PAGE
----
Editor’s Note: From raising chickens and goats to knitting a masterpiece to pickling and preserving, we present your ultimate guide to mastering the homespun, do-it-yourself life in Indy. So slip on your gardening gloves, and let’s get dirty. (See all Indy DIY stories here.)
Perhaps you visited Ann Luther’s recent one-woman exhibition of art quilts (pictured below) at the JCC. Or maybe you’ve met her at Quilters Guild of Indianapolis meetings, or the Indiana State Quilt Guild. There’s even a chance you’ve taken her beginning sewing classes at Trade School Indy. But don’t be intimidated: Even Luther regrets some of the projects in her checkered-fabric past.
What’s your day job?
I’m a civil engineer. We can do math in our heads, you know.
How did you get started sewing?
Both my mother and my grandmother sewed, and I’ve been sewing since I was 9 years old. That’s the first time I made anything—a very unattractive little shorts set with a matching top. I knew it was an avenue to having more clothes.
Is that the only outfit you regret?
I’ve made some pretty damn ugly clothes. When you tuck it away, a couple of years later you look back and wonder, “What was I thinking?” No matter what you do, there’s going to be some uglies.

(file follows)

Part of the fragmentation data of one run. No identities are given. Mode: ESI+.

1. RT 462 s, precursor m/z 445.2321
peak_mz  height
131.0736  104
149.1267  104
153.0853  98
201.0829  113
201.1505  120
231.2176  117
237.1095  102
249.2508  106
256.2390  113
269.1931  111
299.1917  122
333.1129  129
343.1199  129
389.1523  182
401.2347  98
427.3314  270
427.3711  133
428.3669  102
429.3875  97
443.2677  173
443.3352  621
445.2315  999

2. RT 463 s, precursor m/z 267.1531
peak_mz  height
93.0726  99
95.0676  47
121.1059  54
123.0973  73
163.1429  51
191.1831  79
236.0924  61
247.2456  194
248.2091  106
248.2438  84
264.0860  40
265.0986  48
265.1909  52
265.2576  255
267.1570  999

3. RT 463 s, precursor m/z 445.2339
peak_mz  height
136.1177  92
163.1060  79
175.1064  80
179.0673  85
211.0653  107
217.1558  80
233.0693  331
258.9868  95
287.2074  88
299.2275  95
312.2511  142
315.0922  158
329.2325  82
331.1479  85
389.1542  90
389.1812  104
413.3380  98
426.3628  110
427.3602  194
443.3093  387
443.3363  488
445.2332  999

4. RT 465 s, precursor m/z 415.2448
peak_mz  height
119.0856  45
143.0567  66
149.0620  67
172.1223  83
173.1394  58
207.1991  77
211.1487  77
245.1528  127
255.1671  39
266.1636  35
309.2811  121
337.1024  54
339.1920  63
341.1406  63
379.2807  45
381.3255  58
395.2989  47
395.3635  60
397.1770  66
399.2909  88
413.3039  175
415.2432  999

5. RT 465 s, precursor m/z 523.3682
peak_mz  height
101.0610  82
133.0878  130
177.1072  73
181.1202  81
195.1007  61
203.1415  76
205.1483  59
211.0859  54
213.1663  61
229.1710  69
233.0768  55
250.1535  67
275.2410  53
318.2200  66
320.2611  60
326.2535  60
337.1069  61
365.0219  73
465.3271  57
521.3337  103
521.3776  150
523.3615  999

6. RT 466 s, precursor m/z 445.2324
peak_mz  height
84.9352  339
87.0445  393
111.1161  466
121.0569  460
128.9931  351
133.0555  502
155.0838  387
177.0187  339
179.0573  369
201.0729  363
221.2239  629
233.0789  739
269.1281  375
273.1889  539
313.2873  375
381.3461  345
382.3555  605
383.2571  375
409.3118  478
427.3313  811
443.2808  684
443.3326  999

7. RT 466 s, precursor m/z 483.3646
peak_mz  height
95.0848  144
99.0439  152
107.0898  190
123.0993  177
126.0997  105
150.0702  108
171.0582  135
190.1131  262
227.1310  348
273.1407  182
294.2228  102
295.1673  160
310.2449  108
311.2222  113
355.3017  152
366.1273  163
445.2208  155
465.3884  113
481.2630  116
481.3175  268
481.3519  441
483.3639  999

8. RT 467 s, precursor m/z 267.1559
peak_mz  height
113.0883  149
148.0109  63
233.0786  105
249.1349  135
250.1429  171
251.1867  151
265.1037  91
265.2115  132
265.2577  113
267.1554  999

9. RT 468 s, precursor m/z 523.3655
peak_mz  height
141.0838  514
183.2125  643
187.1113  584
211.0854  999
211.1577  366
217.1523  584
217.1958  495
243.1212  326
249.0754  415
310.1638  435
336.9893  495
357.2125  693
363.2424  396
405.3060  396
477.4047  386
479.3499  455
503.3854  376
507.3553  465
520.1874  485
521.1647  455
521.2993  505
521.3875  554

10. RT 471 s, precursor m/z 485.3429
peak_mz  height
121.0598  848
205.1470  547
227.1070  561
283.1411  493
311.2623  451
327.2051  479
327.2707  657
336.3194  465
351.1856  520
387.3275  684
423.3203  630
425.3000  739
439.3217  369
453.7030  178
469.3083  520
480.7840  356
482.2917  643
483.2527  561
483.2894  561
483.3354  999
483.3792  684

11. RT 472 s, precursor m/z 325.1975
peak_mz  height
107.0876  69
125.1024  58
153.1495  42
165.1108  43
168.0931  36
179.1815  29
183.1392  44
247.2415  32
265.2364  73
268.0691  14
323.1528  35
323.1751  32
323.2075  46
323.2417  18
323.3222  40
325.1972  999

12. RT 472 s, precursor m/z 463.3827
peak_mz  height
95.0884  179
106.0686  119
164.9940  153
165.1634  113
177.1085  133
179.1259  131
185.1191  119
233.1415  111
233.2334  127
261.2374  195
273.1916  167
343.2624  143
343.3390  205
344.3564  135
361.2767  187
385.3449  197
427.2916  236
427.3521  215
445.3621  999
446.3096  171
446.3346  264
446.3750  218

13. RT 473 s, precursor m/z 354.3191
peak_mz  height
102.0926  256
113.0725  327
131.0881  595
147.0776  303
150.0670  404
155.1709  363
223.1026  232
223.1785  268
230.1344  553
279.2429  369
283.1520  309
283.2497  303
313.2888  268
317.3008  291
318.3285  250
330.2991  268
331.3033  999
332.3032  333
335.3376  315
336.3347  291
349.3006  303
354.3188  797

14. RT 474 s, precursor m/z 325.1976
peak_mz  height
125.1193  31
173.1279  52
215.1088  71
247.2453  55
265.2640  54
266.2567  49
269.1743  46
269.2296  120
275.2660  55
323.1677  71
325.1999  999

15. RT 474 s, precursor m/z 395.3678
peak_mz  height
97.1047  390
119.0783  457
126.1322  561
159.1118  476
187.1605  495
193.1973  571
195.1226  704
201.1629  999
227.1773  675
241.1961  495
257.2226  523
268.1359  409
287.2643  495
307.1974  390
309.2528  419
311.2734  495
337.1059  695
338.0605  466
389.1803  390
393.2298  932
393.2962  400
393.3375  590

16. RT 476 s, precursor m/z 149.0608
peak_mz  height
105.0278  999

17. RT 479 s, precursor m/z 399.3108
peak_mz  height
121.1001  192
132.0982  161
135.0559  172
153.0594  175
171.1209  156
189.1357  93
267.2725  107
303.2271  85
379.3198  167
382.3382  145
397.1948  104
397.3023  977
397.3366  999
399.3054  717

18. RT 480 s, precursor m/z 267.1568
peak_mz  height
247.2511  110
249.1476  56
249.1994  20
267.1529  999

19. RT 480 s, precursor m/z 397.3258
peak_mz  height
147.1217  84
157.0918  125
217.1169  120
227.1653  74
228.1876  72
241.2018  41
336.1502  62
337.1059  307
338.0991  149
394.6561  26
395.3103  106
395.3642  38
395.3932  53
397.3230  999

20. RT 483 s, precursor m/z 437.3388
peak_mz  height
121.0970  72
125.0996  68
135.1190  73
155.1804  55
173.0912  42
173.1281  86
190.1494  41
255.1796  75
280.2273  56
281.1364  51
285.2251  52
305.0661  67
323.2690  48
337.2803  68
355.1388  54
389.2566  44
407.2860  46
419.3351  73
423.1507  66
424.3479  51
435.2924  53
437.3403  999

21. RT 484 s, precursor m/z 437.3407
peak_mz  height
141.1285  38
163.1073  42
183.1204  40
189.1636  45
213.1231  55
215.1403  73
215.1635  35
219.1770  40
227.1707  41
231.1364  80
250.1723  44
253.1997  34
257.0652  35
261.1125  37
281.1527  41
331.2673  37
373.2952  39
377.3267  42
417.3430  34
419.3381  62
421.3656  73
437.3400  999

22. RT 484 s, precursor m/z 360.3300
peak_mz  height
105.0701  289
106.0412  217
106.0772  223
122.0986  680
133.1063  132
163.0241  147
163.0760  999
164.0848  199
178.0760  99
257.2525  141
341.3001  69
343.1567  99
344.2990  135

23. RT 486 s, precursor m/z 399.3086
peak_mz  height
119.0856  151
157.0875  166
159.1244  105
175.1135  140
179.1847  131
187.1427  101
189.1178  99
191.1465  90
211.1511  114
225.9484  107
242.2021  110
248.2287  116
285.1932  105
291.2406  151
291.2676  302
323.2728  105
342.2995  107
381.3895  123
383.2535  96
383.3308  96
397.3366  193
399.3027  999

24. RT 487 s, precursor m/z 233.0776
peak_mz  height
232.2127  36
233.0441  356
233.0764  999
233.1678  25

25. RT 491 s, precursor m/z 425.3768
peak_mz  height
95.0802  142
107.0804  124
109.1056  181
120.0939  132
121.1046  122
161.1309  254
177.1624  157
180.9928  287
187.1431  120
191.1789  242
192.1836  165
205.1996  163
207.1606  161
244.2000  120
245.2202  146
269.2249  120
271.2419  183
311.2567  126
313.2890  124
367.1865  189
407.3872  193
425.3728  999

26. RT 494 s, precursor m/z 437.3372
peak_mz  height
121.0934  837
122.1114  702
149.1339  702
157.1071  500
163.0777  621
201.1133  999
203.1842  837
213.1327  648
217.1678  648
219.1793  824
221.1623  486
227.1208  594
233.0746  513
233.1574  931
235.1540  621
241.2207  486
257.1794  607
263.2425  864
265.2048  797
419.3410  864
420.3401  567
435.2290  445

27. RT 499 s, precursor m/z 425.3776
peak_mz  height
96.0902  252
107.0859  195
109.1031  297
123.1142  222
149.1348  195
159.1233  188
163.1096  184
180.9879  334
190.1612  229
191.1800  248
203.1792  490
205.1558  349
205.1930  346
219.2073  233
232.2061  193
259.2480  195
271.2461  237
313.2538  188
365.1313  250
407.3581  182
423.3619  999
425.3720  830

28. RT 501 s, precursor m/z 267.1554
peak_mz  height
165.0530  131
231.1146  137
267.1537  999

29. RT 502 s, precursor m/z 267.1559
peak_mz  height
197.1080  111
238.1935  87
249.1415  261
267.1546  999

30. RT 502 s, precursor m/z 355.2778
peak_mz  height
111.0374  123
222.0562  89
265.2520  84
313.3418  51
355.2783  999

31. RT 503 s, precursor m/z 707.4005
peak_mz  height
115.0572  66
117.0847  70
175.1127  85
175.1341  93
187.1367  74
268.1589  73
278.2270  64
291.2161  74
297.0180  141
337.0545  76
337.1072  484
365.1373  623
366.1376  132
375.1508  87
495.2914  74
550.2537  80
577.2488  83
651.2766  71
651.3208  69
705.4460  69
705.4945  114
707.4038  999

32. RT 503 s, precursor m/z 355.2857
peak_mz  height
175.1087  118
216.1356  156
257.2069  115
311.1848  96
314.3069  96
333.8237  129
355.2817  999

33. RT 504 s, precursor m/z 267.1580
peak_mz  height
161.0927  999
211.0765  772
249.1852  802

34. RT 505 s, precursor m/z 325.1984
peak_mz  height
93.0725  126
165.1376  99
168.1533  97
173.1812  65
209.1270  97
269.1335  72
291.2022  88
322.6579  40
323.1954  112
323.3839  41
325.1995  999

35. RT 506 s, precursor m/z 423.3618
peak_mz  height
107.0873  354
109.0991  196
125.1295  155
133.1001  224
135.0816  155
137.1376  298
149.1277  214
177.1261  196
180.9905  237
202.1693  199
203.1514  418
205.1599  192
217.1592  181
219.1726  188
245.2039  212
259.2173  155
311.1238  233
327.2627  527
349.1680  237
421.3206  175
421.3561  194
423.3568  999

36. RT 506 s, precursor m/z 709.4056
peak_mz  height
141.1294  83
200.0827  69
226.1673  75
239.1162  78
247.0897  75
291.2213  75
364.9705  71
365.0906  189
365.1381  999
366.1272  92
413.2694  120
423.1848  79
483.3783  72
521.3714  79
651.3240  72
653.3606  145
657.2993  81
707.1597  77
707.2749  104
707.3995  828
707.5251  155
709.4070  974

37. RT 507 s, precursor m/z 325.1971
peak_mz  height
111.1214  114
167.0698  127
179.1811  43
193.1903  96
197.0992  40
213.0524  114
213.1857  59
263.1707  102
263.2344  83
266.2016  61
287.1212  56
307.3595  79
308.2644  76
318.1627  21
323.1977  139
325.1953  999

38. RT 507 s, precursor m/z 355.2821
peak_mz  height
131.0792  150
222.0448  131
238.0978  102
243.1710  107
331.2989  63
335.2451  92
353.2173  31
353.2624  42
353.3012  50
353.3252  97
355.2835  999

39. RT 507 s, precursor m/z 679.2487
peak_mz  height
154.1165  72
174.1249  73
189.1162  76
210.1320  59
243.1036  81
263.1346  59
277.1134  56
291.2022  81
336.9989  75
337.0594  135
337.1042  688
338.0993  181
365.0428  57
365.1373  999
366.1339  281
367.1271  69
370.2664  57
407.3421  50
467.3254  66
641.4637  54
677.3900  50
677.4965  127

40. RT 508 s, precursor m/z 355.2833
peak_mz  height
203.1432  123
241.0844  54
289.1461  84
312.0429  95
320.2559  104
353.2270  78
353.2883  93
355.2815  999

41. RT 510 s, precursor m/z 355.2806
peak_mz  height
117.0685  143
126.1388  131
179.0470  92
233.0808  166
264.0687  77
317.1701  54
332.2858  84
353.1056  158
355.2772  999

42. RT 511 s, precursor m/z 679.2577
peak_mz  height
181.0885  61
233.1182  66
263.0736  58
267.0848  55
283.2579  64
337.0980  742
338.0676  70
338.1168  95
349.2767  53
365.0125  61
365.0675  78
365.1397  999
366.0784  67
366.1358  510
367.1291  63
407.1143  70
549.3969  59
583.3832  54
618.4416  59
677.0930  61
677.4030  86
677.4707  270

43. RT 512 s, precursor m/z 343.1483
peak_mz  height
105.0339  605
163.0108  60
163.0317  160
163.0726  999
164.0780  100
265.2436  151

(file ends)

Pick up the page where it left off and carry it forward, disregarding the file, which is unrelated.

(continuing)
These days you’re focusing on art quilts. Which one is your favorite?
It’s based on the book Range of Motion by Elizabeth Berg, which is about a man who walks down the street, gets hit in the head with an icicle, and falls into a coma. My quilt has 12 blocks, and each block has a silhouette of a man doing something, which relates to his months in a coma.
Quilters are notorious for having hoarder-level stashes of fabric. What’s your biggest splurge so far?
I went to Tanzania to climb Mount Kilimanjaro, and while I was there I bought eight different fabrics. They would only sell them to me in six-meter lengths, which is more than 50 yards of fabric. I was able to get them for $2 a meter, but it’s a splurge if you count the plane ticket.
What advice do you give your beginner sewing students?
I tell them to write down the words “can’t” and “won’t,” and they’re not allowed to use those words. We can all do it. It’s just learning how.
Photo by Tony Valainis
This article appeared in the April 2014 issue.